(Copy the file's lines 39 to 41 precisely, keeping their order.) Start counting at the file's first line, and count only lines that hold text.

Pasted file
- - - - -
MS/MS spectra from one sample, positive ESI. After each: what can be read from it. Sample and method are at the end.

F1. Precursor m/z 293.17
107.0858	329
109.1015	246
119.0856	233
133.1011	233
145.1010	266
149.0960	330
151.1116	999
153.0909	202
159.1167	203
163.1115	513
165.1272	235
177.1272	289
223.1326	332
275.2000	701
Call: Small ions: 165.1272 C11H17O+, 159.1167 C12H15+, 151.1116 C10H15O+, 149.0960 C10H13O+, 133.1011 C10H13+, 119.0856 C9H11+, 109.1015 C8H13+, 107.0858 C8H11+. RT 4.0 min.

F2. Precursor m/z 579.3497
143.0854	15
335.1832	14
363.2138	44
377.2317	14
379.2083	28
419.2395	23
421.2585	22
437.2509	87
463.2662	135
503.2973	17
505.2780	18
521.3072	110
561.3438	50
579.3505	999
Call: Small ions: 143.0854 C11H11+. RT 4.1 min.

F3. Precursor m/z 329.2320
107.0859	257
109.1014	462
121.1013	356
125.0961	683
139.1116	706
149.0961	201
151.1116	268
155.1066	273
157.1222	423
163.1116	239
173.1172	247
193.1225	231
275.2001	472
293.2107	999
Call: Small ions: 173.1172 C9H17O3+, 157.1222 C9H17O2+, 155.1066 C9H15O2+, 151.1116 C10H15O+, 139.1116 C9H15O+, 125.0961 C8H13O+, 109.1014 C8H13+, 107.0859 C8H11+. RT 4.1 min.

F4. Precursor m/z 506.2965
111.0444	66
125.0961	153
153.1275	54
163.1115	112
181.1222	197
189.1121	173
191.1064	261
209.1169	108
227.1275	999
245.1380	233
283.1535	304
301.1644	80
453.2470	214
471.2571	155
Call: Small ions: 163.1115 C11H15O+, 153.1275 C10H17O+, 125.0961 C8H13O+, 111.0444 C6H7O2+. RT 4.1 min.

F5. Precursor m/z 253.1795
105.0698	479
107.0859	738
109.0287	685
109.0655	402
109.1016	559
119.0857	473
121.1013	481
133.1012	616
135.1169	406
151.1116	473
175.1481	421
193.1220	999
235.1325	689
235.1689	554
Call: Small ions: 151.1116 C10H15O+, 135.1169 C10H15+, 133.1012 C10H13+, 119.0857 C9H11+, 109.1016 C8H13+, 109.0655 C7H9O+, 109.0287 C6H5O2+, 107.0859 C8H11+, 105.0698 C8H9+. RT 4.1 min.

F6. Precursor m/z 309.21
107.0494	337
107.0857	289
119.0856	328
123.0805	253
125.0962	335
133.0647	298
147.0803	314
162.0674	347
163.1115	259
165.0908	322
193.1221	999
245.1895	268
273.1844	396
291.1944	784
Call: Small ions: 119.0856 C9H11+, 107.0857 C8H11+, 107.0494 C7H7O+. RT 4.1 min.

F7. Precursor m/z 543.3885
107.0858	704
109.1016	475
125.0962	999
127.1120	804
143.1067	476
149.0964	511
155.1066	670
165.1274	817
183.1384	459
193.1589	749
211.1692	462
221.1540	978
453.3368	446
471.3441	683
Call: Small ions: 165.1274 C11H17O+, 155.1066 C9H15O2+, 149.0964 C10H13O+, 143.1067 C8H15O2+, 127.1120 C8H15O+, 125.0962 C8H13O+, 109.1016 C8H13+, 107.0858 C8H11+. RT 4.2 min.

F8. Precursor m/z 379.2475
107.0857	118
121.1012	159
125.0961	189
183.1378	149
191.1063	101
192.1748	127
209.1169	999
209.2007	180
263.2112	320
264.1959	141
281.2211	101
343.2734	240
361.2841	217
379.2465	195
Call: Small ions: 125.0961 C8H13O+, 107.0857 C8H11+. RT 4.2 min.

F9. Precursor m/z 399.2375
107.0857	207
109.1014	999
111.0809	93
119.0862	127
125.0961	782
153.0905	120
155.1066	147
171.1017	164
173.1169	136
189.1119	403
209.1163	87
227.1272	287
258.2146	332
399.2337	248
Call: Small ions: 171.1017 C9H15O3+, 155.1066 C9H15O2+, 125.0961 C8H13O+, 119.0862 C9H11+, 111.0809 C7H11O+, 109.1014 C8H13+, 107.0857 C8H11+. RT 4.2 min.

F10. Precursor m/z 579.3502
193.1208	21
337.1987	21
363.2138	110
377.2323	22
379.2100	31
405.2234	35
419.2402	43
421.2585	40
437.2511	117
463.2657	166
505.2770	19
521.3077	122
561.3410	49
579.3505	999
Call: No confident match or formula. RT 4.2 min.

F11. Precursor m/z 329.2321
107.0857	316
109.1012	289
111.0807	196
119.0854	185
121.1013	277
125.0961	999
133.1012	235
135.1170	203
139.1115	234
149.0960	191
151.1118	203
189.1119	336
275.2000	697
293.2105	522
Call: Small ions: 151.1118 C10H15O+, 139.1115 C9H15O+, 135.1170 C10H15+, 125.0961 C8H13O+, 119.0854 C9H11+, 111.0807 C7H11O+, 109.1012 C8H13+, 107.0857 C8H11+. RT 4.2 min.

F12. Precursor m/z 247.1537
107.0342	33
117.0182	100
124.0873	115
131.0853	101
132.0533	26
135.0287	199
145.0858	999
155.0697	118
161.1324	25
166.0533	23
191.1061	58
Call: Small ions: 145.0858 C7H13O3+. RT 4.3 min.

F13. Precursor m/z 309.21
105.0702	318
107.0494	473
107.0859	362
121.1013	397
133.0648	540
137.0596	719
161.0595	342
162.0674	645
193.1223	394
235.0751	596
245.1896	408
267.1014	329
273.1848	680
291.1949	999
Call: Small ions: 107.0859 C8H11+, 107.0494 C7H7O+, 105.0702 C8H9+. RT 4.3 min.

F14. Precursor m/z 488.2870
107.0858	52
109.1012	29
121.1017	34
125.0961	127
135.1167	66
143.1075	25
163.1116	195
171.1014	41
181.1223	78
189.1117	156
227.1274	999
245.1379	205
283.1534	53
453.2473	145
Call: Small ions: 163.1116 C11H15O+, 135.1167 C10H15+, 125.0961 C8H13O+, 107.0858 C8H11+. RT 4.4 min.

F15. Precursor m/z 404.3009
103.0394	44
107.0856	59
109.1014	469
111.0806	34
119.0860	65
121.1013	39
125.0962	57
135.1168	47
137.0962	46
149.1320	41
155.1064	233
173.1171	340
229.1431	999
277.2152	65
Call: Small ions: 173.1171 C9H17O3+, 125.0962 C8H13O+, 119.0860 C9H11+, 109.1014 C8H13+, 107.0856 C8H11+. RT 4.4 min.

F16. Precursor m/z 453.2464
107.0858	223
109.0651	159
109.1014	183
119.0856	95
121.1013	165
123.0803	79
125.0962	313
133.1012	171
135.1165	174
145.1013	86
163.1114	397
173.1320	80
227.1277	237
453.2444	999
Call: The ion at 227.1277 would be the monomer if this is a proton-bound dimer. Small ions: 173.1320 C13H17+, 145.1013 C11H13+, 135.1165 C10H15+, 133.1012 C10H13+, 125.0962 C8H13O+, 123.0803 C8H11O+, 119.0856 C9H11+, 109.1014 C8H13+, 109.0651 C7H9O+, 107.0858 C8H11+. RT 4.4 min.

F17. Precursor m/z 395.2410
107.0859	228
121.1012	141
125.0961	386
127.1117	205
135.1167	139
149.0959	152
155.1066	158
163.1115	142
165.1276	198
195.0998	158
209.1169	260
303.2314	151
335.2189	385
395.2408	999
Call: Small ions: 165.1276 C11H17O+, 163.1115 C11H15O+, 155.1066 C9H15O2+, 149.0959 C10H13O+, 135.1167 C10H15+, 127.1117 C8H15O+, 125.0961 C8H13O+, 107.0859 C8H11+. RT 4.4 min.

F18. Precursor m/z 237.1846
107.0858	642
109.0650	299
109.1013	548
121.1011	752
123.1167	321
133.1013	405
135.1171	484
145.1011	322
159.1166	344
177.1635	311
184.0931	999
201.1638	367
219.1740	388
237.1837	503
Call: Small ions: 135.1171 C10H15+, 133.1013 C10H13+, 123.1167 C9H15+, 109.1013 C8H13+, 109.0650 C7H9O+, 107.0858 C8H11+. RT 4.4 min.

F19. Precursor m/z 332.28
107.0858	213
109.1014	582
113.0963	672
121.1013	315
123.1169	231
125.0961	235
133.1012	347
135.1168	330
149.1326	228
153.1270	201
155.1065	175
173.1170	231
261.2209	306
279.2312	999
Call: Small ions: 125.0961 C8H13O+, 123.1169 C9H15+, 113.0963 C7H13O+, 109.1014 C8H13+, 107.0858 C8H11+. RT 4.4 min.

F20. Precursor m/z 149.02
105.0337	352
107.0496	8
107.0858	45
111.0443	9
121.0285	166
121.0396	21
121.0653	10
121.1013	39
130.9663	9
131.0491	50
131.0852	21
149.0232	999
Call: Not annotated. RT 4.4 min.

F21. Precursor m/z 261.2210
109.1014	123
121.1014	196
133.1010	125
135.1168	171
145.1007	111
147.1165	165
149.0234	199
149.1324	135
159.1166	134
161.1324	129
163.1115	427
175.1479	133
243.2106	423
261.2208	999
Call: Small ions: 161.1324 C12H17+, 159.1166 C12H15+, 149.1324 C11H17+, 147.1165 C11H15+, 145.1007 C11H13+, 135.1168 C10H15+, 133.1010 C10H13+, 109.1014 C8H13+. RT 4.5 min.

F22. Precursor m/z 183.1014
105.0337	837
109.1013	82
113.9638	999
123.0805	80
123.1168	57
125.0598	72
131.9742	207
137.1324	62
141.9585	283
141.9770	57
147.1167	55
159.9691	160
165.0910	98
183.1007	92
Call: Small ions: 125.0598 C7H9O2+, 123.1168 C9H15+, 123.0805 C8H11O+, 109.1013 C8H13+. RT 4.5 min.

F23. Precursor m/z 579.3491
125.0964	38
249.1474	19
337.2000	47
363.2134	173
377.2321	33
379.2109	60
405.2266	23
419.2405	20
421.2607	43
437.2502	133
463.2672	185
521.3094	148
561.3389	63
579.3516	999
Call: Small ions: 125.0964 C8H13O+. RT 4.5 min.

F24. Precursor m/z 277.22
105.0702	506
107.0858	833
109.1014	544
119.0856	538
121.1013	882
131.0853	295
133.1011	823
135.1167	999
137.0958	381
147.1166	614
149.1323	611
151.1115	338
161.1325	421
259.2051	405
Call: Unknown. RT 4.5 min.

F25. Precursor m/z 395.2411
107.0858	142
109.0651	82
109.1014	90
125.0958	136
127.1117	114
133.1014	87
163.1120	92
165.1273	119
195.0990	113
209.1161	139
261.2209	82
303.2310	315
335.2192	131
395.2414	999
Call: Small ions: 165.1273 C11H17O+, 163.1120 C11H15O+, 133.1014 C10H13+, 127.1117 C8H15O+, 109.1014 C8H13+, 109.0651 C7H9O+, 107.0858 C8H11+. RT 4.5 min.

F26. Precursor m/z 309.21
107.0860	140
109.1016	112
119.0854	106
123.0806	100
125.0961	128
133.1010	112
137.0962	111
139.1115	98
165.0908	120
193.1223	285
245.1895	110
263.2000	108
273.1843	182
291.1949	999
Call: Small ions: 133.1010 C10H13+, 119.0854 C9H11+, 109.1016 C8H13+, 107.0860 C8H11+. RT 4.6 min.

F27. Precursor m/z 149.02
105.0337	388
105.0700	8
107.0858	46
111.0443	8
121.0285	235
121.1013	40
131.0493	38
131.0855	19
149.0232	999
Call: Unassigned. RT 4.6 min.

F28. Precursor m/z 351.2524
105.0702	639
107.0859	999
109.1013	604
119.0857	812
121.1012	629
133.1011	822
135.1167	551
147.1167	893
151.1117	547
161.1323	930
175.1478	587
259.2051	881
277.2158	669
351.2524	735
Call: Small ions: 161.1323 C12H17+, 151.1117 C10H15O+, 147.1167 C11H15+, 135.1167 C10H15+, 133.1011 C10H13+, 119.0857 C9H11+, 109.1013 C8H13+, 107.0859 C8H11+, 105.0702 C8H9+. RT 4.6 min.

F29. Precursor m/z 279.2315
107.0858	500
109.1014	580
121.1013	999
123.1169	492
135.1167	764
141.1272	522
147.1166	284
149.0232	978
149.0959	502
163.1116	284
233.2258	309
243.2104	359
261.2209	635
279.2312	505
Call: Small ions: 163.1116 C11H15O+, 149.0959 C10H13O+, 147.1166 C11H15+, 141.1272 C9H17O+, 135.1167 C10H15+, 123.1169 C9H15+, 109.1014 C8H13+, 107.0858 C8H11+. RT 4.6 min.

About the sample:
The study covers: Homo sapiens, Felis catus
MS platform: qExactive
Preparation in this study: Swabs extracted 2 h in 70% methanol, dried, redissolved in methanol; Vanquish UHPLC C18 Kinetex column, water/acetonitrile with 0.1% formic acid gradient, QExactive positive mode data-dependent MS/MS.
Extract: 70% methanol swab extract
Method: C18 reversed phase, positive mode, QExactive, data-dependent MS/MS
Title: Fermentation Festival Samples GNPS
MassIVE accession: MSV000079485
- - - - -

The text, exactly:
139.1116	706
149.0961	201
151.1116	268